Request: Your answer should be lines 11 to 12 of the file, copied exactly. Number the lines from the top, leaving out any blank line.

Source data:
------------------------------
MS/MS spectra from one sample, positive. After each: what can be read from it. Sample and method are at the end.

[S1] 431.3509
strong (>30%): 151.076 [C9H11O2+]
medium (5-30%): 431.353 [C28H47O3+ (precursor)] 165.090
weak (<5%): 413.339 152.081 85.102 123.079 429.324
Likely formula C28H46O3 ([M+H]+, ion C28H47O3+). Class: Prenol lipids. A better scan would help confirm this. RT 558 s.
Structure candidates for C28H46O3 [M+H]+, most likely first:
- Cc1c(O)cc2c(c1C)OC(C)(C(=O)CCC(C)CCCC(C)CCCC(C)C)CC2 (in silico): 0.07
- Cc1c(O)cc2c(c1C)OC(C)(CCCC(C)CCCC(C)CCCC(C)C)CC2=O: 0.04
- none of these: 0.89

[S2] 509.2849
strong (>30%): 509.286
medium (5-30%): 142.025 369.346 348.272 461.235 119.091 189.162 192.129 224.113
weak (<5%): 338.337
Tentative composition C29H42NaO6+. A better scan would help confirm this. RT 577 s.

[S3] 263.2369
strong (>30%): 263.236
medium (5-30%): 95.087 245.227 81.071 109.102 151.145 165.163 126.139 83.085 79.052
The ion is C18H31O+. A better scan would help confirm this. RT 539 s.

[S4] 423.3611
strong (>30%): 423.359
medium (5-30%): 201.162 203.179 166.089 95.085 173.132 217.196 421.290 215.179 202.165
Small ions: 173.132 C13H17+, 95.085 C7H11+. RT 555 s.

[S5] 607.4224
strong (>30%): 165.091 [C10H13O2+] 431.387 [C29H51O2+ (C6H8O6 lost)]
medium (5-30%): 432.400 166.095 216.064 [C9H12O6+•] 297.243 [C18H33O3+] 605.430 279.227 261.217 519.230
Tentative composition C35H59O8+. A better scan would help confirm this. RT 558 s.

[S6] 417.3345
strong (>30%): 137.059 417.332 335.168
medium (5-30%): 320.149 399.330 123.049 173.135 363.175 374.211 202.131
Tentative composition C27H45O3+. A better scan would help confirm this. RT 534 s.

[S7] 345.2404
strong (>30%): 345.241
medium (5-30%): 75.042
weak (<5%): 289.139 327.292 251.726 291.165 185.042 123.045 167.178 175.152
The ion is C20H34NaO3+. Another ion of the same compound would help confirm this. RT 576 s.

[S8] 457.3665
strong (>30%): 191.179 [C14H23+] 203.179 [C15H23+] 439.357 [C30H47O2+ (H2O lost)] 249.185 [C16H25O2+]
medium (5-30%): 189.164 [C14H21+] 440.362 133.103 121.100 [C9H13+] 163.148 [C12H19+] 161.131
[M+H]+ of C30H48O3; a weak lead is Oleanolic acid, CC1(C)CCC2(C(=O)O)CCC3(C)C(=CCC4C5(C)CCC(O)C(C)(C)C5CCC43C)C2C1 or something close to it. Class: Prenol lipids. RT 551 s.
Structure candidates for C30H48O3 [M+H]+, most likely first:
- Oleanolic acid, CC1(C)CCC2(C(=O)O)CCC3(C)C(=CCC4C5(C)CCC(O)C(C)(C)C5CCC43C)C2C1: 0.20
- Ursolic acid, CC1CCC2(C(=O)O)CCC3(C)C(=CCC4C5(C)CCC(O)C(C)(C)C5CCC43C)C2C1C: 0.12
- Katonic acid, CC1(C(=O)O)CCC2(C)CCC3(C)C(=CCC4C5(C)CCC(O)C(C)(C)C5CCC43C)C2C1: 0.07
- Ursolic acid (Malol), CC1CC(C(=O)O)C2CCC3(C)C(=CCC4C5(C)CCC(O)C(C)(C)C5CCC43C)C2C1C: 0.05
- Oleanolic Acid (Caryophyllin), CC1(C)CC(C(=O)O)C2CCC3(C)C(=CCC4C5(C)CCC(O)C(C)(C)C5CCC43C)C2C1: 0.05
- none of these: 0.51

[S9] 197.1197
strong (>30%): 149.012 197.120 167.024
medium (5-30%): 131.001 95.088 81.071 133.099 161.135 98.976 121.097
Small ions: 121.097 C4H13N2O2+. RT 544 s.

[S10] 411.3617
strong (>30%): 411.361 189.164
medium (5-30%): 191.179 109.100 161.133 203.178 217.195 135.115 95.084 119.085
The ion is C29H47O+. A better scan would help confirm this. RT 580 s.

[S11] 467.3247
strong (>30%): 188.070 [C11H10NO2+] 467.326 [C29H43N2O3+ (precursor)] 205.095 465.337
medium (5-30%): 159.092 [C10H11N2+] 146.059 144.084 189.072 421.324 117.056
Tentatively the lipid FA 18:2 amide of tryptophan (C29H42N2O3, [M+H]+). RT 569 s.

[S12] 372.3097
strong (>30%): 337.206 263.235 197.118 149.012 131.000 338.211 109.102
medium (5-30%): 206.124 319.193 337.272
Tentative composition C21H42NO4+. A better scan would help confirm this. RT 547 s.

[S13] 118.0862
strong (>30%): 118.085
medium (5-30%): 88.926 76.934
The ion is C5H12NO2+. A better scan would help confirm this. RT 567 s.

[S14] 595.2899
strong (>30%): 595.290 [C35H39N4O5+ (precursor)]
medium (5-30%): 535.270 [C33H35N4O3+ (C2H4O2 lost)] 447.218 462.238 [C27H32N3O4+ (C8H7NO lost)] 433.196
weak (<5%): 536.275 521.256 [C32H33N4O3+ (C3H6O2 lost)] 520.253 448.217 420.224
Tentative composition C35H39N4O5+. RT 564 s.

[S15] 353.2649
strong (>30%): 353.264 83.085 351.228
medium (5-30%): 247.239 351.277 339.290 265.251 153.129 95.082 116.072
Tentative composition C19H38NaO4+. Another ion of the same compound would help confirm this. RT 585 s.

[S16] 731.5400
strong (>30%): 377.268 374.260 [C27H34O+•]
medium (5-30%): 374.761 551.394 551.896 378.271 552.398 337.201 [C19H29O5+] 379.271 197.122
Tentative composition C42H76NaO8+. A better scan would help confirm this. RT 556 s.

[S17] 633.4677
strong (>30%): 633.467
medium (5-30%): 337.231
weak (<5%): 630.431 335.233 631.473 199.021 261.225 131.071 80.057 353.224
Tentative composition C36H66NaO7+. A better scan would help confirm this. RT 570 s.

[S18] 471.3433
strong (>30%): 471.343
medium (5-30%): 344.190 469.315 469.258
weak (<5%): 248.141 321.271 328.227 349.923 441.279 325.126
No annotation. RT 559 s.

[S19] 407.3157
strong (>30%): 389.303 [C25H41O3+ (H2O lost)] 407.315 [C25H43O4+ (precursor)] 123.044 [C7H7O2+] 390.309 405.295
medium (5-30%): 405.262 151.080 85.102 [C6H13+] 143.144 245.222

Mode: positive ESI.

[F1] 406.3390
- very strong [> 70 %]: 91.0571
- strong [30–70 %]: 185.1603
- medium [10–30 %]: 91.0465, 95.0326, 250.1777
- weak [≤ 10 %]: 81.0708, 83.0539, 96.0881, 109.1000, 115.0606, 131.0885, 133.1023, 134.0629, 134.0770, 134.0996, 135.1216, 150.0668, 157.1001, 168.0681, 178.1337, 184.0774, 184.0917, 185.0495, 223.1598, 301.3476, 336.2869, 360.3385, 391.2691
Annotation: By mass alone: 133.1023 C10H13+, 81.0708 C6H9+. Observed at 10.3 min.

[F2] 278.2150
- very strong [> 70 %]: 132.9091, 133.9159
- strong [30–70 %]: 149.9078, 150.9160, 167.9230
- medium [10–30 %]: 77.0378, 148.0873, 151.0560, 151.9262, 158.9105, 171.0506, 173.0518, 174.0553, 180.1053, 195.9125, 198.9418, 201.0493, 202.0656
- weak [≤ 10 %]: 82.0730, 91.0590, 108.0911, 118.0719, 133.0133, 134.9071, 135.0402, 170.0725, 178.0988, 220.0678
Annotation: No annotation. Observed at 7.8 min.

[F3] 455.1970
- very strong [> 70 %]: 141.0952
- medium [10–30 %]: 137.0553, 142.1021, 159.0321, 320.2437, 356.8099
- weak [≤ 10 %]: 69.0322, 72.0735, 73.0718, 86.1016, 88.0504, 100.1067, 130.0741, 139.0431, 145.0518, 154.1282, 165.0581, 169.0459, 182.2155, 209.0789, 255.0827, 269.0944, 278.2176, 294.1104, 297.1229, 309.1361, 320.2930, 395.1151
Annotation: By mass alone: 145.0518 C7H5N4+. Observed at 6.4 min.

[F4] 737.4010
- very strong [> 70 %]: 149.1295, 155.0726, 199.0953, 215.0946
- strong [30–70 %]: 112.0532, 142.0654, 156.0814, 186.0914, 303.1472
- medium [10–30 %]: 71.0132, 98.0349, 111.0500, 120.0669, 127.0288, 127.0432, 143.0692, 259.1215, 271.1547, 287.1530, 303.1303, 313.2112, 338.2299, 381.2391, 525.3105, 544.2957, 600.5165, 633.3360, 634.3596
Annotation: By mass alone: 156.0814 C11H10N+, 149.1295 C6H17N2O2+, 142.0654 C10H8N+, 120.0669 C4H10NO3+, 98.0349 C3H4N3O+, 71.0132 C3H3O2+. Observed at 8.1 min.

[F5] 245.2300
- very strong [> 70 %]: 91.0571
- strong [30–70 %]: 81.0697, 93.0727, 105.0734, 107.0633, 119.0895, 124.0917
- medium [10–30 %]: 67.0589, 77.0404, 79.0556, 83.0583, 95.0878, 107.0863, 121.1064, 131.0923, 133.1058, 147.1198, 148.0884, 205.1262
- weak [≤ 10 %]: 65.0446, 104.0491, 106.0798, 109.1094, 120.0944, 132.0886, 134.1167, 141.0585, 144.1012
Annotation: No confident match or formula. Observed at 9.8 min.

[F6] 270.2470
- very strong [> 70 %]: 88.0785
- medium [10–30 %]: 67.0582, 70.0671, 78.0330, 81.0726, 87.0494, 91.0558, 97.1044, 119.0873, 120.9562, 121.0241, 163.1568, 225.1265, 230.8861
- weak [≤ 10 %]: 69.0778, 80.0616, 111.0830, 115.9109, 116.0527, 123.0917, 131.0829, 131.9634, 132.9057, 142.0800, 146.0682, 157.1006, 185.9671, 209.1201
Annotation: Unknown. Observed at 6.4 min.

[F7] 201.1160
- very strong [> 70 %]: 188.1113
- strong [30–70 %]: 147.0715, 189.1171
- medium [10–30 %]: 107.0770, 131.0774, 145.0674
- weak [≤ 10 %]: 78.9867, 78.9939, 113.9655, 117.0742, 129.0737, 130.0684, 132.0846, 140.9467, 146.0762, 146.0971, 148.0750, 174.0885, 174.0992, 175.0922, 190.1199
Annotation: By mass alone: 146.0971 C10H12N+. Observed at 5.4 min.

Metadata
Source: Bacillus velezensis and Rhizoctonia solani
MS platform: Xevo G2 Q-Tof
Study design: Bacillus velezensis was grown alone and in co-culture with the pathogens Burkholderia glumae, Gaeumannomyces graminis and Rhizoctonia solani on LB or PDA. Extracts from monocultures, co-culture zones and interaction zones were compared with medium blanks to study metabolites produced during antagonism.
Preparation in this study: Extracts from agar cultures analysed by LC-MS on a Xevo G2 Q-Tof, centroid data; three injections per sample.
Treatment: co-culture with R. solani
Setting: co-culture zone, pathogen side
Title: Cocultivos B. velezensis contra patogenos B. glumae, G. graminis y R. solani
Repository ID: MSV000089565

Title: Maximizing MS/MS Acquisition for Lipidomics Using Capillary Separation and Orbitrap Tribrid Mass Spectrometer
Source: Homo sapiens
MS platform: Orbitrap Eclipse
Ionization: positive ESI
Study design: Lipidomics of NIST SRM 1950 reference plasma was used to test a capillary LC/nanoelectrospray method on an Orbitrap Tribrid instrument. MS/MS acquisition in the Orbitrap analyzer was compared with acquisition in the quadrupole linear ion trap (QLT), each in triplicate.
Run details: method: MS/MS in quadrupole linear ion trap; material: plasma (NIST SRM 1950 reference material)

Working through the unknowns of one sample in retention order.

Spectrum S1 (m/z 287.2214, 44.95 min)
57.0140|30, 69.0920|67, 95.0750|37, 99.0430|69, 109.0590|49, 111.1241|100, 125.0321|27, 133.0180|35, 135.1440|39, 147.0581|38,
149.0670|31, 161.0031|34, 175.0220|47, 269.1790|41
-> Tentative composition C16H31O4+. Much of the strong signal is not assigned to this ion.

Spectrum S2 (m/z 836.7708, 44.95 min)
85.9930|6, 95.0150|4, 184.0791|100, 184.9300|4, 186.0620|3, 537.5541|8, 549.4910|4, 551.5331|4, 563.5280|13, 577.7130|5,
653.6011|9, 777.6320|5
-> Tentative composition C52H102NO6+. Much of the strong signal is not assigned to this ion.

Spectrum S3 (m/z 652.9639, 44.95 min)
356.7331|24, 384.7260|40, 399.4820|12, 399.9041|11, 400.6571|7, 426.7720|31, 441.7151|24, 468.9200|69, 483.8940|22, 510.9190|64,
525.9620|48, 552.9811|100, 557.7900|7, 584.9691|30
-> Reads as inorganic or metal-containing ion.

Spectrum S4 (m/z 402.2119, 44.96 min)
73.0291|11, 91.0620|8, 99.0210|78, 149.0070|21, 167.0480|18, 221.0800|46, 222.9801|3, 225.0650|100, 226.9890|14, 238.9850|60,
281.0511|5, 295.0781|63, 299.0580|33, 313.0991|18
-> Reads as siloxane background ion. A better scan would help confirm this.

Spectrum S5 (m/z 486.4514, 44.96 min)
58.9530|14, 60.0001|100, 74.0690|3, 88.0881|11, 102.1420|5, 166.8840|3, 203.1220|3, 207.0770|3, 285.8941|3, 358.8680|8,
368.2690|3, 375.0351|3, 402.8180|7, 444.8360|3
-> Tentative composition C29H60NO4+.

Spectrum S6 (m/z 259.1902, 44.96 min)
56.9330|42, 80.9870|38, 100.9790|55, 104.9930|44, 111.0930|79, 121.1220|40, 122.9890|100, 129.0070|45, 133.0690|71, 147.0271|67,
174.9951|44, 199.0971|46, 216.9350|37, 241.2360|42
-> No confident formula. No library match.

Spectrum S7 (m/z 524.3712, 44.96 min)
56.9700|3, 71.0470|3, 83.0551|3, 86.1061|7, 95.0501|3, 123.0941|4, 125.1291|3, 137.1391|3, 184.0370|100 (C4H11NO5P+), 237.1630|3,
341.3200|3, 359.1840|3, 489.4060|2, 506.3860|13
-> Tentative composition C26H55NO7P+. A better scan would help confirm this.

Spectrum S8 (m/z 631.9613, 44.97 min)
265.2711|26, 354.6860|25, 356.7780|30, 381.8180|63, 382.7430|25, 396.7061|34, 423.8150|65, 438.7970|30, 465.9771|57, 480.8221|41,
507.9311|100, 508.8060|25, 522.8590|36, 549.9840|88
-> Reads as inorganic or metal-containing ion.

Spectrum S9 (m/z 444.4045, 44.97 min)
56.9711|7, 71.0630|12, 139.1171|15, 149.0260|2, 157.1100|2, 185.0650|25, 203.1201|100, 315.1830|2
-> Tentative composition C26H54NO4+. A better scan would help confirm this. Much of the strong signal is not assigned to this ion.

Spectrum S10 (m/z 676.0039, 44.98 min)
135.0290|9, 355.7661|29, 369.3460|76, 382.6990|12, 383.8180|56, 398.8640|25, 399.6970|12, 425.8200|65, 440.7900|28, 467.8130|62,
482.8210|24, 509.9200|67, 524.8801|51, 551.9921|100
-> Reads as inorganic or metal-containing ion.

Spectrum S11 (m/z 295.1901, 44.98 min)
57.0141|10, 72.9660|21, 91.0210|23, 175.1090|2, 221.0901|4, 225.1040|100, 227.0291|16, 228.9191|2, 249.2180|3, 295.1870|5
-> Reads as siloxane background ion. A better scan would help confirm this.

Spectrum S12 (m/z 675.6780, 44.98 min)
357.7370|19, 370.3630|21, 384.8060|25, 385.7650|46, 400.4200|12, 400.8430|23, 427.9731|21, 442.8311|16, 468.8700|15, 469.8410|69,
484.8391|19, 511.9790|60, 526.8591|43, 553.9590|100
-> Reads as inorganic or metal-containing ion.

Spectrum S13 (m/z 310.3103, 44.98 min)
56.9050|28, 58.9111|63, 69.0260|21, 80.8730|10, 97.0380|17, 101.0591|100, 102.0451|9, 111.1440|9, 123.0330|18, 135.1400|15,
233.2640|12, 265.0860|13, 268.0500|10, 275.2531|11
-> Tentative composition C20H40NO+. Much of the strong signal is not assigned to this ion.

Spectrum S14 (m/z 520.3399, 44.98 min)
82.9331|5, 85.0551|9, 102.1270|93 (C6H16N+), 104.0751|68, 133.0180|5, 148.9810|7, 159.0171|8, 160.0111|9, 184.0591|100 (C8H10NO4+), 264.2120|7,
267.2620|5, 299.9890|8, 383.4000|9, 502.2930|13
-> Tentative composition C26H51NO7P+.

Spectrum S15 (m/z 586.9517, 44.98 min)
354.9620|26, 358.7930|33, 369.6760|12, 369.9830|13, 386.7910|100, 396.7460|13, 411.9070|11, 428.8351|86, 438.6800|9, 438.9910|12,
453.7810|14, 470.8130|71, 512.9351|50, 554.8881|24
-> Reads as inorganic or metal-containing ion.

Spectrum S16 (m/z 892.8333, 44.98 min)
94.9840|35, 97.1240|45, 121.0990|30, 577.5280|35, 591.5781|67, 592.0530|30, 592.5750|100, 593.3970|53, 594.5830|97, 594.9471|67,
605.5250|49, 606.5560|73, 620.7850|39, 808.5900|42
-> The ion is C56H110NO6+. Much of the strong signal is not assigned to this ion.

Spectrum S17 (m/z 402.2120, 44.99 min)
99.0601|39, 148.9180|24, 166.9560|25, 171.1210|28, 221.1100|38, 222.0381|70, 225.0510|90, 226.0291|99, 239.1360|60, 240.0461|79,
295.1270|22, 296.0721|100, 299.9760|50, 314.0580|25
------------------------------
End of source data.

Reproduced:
[S2] 509.2849
strong (>30%): 509.286